Rex Tillerson added to the list of irresponsible administration statements on North Korea yesterday:
Secretary of State Rex Tillerson ruled out pursuing a traditional Cold War-style containment and deterrence strategy against a nuclear-armed North Korea, citing concerns that Pyongyang will transform its arsenal into a commercial business and sell nuclear weapons to other actors.
The Trump administration seems desperate to find excuses for rejecting containment and deterrence as the appropriate responses to North Korea’s nuclear arsenal. If there is reason to worry that North Korea might try selling nuclear weapons to others, that suggests that the U.S. shouldn’t be trying to strangle the regime economically. The more sanctions that the U.S. and others impose on North Korea, the more attractive we make it for them to get into the business of proliferation. It seems unlikely that any regime would part with costly, hard-won weapons such as these, and the burden of proof is on the people rejecting deterrence to show otherwise.
Tillerson got some premature credit yesterday for saying that the U.S. was willing to talk without preconditions. The White House quickly shot this down anyway, but Tillerson’s other remarks show that the opening is less meaningful than it appears. As long as denuclearization remains the administration’s goal in North Korea, the policy remains as unrealistic as ever. Explicitly ruling out containment and deterrence as Tillerson just did implies that the only things that the administration will accept are negotiated surrender or preventive war. Since North Korea can be expected to reject the former, that leaves us with the frightening prospect of an unnecessary war with an unacceptably high cost.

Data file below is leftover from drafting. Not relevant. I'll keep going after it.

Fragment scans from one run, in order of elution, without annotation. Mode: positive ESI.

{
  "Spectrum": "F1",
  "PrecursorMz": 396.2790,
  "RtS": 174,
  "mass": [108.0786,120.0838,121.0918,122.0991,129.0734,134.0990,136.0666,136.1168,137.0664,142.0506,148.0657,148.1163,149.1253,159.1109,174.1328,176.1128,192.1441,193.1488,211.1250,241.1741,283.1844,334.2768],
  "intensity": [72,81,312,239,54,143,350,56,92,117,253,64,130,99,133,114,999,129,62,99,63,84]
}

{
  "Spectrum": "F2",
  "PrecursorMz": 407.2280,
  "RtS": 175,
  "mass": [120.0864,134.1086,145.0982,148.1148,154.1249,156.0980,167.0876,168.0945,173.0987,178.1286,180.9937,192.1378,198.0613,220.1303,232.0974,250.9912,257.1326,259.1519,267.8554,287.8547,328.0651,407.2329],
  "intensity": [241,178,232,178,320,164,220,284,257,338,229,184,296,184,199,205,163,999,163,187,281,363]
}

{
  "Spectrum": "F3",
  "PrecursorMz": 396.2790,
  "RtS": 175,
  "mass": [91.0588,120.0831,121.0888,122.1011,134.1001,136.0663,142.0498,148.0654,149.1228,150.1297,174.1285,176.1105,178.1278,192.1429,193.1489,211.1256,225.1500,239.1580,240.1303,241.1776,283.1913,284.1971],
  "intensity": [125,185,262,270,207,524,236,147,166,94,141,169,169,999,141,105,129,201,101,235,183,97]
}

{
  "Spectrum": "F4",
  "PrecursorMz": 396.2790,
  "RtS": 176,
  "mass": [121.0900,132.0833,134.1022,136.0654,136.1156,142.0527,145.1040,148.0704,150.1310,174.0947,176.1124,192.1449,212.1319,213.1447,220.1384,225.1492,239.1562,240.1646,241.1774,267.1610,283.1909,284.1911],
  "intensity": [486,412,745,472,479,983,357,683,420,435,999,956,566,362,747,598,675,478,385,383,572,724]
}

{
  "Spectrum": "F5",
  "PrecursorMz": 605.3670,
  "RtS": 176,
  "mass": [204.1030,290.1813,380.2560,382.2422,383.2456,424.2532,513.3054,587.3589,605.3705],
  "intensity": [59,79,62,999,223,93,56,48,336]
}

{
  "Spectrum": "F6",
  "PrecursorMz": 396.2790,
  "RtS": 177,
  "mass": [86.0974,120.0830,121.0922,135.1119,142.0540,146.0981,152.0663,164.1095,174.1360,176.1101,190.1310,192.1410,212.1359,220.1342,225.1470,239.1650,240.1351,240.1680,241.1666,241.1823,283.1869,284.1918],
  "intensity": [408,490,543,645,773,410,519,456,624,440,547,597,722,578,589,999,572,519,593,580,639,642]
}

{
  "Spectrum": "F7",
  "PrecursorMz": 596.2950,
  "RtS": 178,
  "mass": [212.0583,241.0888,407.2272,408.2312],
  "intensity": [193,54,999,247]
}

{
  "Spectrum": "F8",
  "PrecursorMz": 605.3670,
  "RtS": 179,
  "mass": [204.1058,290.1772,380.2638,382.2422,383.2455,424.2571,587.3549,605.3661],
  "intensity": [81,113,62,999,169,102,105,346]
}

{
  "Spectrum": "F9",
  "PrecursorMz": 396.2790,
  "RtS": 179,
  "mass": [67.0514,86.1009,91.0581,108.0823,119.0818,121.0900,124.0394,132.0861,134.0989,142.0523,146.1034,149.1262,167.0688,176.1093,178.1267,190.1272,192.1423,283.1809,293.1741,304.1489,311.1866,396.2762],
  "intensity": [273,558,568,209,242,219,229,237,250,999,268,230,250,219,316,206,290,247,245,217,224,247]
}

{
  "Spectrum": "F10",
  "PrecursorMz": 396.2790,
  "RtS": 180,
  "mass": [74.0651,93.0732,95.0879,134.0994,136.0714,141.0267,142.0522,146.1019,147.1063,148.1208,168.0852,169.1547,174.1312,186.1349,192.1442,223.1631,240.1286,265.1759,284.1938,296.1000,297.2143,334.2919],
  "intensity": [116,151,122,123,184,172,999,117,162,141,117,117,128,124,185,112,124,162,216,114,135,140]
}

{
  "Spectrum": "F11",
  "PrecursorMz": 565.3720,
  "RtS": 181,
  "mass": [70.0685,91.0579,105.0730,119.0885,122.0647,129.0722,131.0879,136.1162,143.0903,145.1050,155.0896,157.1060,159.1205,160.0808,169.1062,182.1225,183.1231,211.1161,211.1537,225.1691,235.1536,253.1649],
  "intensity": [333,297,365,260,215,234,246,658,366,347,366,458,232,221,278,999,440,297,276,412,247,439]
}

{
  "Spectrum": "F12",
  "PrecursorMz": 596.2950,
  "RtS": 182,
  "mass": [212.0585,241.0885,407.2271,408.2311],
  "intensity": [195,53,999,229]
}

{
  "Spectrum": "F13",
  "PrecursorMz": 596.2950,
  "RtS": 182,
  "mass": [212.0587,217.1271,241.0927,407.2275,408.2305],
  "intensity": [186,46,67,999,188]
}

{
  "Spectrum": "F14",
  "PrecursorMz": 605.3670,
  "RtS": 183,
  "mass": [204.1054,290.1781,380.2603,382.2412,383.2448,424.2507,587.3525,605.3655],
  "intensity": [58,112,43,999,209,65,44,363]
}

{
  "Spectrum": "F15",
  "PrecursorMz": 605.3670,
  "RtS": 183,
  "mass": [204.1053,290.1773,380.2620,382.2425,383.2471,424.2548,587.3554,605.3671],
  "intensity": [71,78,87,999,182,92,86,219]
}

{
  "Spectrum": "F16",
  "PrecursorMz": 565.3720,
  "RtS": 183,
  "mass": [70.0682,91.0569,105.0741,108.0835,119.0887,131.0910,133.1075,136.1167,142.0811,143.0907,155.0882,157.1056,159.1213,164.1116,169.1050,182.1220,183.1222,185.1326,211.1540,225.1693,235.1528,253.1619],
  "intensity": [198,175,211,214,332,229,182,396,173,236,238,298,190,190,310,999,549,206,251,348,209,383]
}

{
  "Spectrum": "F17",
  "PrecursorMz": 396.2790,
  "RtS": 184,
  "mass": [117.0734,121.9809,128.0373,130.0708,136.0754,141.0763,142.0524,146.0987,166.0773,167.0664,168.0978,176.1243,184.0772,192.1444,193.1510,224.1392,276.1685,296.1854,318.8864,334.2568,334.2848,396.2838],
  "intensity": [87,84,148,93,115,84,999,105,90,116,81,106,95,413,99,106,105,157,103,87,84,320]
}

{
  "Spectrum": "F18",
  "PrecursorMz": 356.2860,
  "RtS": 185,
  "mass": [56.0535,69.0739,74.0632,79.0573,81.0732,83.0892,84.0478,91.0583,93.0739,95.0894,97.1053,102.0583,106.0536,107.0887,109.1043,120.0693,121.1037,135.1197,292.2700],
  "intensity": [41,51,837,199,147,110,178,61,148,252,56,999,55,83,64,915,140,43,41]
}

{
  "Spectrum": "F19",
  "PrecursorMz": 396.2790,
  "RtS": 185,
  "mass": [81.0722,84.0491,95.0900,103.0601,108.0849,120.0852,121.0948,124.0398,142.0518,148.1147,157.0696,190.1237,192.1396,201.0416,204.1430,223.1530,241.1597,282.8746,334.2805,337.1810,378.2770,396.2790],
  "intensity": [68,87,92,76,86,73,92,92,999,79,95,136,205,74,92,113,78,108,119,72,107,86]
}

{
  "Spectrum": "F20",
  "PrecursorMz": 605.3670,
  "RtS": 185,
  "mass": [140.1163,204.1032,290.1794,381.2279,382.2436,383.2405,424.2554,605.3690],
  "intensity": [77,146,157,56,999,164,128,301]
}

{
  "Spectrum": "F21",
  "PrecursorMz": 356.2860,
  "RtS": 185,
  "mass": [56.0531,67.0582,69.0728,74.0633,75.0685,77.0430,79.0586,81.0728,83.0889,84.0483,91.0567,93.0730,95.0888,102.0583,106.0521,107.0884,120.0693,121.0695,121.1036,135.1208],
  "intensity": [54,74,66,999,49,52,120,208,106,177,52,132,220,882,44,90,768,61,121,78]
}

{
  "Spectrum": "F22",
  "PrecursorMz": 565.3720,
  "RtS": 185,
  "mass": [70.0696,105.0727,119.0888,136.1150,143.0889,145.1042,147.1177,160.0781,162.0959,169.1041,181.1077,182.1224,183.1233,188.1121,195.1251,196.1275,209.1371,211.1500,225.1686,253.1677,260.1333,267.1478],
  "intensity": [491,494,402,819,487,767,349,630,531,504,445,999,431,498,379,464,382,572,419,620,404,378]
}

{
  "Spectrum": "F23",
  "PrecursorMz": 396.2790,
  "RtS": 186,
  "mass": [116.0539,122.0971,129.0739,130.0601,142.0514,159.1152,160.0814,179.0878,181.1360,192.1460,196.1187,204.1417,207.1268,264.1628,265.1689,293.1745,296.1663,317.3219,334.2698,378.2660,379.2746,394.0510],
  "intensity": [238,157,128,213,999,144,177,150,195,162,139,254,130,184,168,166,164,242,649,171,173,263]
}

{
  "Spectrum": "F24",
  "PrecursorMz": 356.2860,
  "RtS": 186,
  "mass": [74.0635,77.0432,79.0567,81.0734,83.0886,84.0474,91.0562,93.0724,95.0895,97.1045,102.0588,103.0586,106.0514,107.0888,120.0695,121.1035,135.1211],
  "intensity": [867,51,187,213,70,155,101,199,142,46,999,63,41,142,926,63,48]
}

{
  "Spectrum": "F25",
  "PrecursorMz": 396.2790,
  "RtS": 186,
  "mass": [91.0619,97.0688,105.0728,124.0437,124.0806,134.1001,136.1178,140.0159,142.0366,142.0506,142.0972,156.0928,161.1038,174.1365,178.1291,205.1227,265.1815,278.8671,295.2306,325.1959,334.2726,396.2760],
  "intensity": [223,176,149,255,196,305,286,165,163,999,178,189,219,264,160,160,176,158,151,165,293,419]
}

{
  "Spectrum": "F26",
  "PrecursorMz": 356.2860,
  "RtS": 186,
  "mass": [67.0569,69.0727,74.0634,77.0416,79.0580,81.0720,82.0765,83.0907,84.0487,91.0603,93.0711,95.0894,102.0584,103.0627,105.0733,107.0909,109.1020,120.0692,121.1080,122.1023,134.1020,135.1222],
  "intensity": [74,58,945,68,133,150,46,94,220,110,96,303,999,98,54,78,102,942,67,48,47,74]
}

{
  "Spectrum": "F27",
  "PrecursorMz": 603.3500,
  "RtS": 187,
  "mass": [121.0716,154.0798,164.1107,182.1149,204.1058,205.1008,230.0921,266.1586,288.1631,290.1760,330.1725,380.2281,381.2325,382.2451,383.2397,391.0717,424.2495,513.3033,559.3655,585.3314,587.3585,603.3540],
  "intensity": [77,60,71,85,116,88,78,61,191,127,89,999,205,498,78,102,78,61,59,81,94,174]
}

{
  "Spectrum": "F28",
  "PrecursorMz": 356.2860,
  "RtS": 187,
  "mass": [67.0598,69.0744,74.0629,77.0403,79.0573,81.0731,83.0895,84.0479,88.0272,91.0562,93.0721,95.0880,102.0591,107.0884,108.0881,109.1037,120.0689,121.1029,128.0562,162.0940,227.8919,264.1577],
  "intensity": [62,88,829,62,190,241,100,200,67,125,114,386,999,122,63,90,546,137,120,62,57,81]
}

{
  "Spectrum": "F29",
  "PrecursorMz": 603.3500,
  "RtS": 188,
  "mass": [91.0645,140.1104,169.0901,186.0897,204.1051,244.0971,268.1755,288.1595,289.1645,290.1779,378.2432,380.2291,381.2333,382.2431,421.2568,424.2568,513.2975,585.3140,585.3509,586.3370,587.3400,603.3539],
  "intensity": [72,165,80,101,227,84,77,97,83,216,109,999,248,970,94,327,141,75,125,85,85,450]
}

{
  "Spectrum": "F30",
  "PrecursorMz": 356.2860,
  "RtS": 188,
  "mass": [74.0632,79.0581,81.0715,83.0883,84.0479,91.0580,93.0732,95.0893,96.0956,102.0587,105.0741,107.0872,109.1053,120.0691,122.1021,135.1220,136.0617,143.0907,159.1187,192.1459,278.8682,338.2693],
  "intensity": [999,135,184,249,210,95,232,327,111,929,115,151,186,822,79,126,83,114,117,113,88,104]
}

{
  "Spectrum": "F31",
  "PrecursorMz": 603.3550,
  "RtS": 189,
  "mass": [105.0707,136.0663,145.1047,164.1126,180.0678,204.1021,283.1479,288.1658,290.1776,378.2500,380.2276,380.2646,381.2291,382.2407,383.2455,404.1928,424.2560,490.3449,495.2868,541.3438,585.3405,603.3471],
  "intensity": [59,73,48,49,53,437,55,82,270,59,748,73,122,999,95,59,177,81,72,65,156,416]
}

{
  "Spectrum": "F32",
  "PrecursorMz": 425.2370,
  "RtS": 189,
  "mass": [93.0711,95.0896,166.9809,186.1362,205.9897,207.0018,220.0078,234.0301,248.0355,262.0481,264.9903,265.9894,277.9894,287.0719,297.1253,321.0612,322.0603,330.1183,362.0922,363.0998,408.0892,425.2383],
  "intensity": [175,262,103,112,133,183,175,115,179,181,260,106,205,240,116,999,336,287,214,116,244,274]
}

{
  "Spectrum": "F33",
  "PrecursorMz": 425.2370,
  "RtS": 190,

The Secretary of State’s reasoning on this matter is not persuasive. He said:
The difference is that with the past behavior of North Korea, it is clear to us that they would not just use the possession of nuclear weapons as a deterrent. This would become a commercial activity for them.
But this is not clear at all. Engaging in the proliferation of conventional weapons and missile technology is not the same as selling off nukes. The administration is assuming that North Korea would treat its nuclear weapons like any another commodity and deliver them to the highest bidder. That is a huge leap for which there is no evidence, and it is on the basis that unfounded assumption that the administration is rejecting the one proven way of defending against an adversary with nuclear weapons.